The pale moon shone wistfully over the meadow. Its melancholy aura seemed to acknowledge the passing of an age. Tall pines stood as sentinels around the grass in ceaseless vigilance. Their tops pointed to the darkened sky like bayonets of ancient soldiers, now impotent. One brush-covered dirt track leading to the edge of the meadow was the only tie between it and civilization. For some time, no human had ventured into the grassy meadow and nature was undisturbed. Such places were rare, disappearing under the trampling of the beer-guzzling, garbage-tossing, brat-spawning humanity.
A chorus of the night filled the air. Bullfrogs provided a pulsating bass, coyotes howled tenor, owls hooted a muted alto, and crickets chirped in shrill soprano. No human voice was wanted in this choir. Each section knew its part and carried it with divine direction. A softly tumbling brook provided a staccato background with a precision that only the inanimate is capable of achieving. The thin air of the higher altitude sharpened and clarified each tone, giving nature’s song a volume far louder than it would have had in an auditorium. These sounds of darkness were not dependent upon any listener’s appreciation for a reason to exist, but were an end unto themselves.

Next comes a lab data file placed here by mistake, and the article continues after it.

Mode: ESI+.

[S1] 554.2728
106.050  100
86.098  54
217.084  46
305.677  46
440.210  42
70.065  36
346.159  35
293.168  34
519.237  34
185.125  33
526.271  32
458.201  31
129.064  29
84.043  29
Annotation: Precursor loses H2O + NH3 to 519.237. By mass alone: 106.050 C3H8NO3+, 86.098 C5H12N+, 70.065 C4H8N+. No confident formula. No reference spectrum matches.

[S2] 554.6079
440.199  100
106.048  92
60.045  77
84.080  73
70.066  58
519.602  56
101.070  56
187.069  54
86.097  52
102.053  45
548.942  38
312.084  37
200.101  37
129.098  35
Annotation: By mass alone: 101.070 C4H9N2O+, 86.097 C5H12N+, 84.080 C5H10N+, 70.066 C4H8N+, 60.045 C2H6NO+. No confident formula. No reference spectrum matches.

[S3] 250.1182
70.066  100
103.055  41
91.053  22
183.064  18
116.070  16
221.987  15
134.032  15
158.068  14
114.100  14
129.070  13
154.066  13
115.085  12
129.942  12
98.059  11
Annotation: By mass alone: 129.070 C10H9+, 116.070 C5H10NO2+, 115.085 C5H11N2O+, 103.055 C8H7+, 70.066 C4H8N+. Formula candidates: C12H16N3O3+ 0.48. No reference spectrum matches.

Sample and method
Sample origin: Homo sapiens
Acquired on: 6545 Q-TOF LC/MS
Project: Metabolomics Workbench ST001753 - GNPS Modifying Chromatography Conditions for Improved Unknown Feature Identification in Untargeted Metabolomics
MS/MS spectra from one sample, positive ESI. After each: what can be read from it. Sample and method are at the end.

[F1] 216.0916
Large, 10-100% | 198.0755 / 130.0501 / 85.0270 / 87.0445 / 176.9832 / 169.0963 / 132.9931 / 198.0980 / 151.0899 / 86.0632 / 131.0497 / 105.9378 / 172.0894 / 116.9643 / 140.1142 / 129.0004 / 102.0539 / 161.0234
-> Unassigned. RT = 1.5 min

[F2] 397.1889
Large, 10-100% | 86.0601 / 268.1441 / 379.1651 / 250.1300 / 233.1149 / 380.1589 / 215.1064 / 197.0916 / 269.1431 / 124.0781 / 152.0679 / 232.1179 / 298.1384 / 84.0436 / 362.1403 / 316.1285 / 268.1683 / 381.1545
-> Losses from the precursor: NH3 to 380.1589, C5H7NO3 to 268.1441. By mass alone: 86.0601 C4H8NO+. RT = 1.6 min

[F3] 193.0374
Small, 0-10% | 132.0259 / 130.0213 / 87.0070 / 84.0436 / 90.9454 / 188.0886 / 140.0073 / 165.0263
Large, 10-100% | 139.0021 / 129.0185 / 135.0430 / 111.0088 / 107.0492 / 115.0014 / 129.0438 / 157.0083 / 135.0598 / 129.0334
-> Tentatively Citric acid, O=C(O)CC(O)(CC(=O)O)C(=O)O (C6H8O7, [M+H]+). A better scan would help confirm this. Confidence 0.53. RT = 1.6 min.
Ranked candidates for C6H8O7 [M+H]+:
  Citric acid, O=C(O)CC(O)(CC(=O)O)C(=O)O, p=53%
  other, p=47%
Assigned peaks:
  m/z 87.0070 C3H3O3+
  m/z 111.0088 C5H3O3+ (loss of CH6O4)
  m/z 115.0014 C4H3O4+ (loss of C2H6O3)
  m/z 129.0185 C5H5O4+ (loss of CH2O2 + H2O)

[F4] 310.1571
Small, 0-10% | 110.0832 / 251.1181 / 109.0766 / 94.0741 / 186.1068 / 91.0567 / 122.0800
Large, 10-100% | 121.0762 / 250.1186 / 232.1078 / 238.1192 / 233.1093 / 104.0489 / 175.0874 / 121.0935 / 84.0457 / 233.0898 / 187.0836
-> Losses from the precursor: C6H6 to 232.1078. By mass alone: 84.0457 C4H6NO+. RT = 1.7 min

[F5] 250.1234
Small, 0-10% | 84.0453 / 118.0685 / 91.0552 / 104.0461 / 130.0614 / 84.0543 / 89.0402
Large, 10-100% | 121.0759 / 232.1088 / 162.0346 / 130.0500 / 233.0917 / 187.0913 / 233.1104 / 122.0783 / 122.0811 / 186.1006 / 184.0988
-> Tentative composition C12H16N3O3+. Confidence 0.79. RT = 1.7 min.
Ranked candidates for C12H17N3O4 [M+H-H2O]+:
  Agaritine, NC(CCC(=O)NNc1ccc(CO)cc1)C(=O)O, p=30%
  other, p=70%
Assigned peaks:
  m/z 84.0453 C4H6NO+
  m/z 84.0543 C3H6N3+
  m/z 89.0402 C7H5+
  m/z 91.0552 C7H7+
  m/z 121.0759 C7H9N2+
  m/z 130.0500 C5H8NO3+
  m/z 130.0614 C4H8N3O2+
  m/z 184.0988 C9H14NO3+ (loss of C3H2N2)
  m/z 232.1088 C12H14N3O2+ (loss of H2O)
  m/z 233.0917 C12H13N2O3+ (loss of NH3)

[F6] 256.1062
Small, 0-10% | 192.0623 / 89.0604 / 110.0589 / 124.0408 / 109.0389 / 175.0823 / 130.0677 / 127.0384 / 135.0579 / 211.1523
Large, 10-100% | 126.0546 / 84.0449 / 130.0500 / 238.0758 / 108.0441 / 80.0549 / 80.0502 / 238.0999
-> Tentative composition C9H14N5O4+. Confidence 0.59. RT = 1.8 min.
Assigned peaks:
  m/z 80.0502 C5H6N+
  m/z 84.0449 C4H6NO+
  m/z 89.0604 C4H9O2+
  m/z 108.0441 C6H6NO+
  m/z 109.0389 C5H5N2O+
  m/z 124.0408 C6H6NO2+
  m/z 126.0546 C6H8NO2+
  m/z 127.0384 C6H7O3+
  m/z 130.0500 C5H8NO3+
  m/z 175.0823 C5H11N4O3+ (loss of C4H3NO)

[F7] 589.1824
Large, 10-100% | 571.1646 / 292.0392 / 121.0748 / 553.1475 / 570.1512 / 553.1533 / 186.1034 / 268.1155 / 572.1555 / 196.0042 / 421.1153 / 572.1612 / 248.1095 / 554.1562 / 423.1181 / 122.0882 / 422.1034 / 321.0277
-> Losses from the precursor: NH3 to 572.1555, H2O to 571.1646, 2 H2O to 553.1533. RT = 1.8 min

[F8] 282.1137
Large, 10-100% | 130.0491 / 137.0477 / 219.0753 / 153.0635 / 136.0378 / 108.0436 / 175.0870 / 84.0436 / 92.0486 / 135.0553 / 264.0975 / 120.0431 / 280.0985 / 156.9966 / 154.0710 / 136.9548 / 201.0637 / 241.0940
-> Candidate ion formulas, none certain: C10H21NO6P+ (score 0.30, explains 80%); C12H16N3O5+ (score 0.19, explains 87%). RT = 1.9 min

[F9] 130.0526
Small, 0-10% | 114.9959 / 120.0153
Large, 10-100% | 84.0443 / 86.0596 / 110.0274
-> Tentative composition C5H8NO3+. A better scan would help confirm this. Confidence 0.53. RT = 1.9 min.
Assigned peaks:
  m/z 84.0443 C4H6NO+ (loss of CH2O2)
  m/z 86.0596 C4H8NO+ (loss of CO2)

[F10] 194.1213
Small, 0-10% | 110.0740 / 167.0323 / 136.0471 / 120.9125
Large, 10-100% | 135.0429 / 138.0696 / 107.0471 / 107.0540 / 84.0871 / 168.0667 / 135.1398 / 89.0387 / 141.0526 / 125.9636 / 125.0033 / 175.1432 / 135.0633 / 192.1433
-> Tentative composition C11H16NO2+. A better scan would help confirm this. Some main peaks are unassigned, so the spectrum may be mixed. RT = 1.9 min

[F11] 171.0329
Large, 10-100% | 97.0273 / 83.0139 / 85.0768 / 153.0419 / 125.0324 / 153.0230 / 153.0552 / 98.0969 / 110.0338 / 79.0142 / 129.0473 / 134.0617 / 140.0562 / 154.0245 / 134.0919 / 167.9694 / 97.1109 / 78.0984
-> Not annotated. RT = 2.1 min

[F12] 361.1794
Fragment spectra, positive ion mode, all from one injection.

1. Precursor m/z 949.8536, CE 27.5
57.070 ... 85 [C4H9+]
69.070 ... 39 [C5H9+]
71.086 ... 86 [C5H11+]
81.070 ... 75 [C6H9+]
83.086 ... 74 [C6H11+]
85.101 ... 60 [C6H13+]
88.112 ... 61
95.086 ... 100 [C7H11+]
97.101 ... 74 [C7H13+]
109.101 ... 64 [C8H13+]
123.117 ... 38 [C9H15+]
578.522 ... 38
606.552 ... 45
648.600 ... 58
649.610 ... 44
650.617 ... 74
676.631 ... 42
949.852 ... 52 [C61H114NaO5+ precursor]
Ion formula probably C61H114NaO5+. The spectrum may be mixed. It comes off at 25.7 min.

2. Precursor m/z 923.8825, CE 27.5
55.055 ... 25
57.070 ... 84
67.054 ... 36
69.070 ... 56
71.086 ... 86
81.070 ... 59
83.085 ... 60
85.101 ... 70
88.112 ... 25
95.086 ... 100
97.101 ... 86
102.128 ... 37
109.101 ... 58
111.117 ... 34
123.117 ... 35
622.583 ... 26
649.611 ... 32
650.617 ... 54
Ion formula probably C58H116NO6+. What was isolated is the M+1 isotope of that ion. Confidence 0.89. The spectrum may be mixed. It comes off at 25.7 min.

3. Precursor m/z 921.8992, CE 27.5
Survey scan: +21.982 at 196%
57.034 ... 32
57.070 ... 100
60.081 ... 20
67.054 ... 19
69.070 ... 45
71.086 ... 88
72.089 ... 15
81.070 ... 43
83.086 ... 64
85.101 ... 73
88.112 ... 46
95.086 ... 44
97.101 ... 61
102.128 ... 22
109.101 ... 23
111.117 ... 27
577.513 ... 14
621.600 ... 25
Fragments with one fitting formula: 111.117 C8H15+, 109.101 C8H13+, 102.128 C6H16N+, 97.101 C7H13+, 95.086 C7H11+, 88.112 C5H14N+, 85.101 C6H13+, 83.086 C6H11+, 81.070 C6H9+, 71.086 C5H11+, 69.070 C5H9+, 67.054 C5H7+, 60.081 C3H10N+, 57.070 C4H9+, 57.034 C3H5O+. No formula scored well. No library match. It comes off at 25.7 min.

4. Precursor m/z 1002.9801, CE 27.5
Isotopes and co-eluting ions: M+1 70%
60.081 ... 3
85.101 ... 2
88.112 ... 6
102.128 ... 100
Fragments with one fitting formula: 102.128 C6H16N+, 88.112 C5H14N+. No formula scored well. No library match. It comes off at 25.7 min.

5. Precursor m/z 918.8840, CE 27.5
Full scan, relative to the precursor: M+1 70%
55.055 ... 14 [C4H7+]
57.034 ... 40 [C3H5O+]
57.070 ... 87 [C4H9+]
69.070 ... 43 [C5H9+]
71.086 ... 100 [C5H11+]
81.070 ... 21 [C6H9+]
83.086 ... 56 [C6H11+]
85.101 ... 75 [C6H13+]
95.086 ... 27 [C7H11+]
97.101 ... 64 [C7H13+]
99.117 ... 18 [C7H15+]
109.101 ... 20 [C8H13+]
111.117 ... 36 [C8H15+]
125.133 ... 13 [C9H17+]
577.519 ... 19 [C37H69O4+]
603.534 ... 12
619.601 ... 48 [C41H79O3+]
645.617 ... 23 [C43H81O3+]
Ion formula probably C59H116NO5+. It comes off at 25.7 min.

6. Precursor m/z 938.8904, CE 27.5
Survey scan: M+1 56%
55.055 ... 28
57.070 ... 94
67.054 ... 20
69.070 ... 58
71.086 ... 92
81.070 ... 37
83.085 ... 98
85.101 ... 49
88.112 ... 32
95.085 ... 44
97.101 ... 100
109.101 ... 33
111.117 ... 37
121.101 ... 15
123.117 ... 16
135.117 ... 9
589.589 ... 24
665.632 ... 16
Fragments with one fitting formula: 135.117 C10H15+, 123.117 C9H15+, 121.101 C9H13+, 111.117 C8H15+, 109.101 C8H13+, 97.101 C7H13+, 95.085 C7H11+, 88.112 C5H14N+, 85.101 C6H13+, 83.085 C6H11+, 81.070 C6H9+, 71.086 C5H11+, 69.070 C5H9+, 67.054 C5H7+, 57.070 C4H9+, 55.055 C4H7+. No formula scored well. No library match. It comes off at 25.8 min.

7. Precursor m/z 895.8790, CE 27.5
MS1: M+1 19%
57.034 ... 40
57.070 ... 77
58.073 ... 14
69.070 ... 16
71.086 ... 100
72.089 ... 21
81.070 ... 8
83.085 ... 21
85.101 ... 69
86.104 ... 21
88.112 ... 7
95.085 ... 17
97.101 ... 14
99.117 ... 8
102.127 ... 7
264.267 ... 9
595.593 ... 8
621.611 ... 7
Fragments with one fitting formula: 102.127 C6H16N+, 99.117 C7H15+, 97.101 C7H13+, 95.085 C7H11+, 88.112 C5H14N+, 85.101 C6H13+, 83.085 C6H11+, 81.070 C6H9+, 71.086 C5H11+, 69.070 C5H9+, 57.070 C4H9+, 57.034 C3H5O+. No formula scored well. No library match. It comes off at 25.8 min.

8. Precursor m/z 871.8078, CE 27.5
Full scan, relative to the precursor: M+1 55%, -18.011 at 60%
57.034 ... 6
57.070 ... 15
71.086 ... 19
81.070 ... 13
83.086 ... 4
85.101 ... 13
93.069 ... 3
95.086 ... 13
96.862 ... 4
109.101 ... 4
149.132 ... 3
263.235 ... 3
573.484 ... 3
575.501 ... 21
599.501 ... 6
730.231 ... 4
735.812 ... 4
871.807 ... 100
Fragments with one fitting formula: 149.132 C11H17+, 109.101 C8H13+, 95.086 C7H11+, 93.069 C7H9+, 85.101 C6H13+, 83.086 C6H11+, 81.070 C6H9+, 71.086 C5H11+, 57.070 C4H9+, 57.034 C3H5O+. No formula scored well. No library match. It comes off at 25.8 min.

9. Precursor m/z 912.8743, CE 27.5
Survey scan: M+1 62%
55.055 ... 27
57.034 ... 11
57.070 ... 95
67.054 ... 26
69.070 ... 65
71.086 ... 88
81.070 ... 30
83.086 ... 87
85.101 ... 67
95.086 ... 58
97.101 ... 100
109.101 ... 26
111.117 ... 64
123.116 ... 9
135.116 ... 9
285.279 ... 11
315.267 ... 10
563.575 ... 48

A gradually increasing droning interrupted the night. At the same moment, all living sounds ceased. The only natural sound left was the brook winding through the meadow. The droning turned to a roar, as the source of that sound crunched, bumped and wheel-spun its way toward the meadow. With a blast of barely-muted exhaust, a Jeep burst through the sheltering underbrush. The engine noise hardly covered the vicious snapping and snarling of the two occupants of the vehicle. Its bright, piercing headlights jerked spasmodically through the trees surrounding the area, breaking the serene darkness with a harsh abruptness. Lurching to a stop, the vehicle disgorged its noisy inhabitants. A man and a woman, thirtyish, dressed in brand-new outdoor attire, clambered out of the vehicle. They stretched aching muscles as they exercised their vocal chords.